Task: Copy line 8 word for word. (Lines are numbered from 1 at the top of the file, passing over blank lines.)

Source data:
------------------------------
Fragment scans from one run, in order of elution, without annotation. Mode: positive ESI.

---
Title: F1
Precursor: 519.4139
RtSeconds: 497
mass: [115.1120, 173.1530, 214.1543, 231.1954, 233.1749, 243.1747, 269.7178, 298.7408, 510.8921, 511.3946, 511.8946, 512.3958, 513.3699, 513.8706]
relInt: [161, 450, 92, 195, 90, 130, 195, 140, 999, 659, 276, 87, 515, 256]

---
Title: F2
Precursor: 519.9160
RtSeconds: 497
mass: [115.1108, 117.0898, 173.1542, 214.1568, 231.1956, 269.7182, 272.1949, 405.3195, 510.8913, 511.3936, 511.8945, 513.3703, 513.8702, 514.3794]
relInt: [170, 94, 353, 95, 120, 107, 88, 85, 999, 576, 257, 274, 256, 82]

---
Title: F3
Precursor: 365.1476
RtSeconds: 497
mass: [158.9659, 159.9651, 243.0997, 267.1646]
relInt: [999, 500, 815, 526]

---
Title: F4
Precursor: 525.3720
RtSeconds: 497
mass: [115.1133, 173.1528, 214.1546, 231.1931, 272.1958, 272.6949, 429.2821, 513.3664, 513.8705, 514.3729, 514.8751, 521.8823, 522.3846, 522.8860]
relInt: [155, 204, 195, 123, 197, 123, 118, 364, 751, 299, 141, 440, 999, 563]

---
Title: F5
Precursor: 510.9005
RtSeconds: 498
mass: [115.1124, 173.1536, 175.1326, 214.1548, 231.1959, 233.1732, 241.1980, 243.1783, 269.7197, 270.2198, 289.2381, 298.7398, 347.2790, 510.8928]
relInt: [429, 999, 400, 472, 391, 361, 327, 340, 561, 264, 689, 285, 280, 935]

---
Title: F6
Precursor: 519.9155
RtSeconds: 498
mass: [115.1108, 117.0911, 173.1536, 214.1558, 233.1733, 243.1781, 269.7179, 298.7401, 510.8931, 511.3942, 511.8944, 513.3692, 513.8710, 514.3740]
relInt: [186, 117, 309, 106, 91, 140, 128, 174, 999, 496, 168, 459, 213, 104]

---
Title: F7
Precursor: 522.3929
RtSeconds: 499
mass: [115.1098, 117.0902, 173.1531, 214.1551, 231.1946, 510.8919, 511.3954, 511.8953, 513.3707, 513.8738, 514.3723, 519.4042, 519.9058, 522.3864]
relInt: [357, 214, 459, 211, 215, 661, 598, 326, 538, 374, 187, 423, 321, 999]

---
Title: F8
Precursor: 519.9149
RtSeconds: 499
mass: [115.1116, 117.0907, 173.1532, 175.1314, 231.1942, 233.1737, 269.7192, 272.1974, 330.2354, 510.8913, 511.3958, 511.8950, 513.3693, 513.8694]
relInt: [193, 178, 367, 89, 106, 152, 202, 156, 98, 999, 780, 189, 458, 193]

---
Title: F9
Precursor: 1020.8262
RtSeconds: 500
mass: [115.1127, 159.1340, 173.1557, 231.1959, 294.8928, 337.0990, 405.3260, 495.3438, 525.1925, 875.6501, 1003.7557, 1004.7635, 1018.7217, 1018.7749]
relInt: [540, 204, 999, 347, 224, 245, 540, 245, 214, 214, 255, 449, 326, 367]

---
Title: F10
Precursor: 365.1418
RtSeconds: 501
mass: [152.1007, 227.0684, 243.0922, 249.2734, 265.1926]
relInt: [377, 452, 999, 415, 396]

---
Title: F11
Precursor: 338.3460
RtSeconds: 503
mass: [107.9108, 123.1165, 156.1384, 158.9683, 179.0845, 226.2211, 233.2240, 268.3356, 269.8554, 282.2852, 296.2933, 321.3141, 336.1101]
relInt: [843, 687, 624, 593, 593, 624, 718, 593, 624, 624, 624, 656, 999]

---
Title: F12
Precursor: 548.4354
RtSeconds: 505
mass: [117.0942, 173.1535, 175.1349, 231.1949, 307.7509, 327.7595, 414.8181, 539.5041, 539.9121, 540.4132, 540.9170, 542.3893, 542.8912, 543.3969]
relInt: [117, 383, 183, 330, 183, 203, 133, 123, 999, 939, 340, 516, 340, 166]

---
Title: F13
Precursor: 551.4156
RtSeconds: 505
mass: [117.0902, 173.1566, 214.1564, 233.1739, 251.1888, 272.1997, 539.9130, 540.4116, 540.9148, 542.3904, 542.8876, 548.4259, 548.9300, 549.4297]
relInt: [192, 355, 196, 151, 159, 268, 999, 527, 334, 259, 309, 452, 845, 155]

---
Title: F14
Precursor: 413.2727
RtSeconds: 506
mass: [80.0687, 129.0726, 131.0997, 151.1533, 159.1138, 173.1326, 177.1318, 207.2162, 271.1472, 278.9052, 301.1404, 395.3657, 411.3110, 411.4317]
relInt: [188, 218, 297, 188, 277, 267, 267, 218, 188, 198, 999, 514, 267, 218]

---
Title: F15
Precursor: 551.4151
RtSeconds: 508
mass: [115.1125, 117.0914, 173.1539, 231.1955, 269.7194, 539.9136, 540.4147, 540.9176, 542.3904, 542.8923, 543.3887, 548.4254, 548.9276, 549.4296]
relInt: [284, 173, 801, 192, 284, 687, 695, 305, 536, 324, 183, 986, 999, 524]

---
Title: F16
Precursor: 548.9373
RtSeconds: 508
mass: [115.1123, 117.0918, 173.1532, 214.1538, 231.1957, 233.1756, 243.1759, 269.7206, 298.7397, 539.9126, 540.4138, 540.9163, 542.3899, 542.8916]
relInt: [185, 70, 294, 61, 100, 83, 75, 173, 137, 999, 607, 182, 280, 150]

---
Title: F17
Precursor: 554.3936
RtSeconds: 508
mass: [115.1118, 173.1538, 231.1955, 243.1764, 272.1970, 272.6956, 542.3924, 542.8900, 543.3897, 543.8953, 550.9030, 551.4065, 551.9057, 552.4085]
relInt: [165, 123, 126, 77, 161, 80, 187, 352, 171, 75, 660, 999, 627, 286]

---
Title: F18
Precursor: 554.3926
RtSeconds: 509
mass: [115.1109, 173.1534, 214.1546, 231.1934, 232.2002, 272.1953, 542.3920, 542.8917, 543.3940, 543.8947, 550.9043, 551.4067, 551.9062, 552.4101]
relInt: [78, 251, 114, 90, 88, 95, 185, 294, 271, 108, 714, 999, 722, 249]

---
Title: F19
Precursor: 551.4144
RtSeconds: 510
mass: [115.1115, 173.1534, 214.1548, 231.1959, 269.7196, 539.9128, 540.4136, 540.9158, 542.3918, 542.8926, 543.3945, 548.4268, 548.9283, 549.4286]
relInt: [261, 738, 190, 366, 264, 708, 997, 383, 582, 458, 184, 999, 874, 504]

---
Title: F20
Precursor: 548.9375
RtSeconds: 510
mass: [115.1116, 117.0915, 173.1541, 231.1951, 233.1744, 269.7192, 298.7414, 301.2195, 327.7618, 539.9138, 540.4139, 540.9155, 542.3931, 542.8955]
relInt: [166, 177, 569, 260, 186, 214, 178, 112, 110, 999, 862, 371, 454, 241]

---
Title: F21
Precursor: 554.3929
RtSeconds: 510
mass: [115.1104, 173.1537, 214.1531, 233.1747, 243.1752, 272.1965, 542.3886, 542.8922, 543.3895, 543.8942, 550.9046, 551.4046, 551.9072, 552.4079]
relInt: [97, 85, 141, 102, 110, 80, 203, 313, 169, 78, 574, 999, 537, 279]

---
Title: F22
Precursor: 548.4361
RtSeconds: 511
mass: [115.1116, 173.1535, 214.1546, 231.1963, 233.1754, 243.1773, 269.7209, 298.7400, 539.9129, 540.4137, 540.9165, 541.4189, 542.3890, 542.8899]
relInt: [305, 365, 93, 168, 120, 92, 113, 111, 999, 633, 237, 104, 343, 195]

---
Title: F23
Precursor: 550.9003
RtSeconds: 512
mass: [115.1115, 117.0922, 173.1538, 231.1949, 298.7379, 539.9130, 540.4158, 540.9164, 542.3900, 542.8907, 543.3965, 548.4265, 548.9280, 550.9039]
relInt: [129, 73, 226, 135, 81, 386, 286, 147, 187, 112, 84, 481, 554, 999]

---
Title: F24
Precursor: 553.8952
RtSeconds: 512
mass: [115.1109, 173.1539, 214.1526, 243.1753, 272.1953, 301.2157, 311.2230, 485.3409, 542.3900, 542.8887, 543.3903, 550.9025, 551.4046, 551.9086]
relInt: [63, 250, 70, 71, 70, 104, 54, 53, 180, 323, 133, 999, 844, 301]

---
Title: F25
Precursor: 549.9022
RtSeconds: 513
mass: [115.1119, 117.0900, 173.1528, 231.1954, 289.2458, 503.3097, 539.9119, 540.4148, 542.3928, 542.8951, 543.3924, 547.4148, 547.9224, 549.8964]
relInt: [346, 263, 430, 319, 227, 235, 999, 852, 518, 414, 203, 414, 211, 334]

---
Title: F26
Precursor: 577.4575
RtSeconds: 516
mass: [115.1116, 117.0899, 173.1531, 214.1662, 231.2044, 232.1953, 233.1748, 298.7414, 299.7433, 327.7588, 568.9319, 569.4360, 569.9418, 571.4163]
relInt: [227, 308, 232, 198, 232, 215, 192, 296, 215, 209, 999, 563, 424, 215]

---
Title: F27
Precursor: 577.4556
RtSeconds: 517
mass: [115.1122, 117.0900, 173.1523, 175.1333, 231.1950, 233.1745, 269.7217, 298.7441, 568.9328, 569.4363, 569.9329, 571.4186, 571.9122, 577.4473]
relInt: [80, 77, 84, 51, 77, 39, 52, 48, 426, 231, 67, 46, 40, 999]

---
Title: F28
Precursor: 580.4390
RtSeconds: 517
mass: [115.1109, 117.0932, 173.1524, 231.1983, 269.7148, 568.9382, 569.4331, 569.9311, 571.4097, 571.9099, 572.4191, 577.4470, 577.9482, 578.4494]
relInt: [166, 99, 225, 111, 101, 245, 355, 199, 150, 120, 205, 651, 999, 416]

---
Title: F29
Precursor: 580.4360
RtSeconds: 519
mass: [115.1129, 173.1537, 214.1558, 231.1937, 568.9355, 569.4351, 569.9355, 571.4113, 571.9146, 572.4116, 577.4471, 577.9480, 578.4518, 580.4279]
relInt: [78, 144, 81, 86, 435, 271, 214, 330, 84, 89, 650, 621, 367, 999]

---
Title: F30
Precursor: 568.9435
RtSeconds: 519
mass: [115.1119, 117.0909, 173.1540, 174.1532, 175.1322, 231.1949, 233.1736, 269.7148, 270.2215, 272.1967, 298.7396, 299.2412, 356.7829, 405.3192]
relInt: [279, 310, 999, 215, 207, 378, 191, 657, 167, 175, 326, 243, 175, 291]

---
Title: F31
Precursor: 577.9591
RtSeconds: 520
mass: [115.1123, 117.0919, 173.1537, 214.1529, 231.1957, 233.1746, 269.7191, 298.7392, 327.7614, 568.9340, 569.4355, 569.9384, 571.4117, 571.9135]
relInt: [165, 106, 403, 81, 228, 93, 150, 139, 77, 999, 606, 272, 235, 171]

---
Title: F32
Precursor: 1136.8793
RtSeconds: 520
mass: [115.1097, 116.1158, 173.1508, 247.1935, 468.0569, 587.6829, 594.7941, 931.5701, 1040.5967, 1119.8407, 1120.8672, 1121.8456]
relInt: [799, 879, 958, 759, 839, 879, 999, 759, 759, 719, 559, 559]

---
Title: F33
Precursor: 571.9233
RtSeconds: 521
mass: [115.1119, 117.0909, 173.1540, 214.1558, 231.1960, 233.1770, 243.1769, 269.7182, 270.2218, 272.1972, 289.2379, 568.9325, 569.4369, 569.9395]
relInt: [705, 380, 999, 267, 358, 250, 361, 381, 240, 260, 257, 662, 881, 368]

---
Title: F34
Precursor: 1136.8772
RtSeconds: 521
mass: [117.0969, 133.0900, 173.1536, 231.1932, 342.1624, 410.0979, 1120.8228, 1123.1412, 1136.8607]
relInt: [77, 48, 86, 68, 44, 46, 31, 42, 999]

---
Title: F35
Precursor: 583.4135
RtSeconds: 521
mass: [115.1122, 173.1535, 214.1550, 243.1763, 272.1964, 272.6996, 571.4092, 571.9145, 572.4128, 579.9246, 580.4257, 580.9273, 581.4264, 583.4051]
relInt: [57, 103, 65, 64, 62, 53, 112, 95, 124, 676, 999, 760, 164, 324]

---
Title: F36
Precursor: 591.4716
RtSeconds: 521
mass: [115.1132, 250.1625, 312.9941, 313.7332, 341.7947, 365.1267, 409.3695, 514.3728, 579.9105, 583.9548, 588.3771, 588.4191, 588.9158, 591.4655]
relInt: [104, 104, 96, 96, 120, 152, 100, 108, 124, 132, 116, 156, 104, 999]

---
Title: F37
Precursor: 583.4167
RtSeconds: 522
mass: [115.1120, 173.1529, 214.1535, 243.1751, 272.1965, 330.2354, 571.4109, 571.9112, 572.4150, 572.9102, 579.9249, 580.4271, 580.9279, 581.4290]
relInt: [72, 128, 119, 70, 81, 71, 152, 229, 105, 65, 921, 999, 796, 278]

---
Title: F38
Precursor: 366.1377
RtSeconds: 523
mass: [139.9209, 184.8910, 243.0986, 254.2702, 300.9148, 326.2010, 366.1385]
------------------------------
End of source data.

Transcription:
---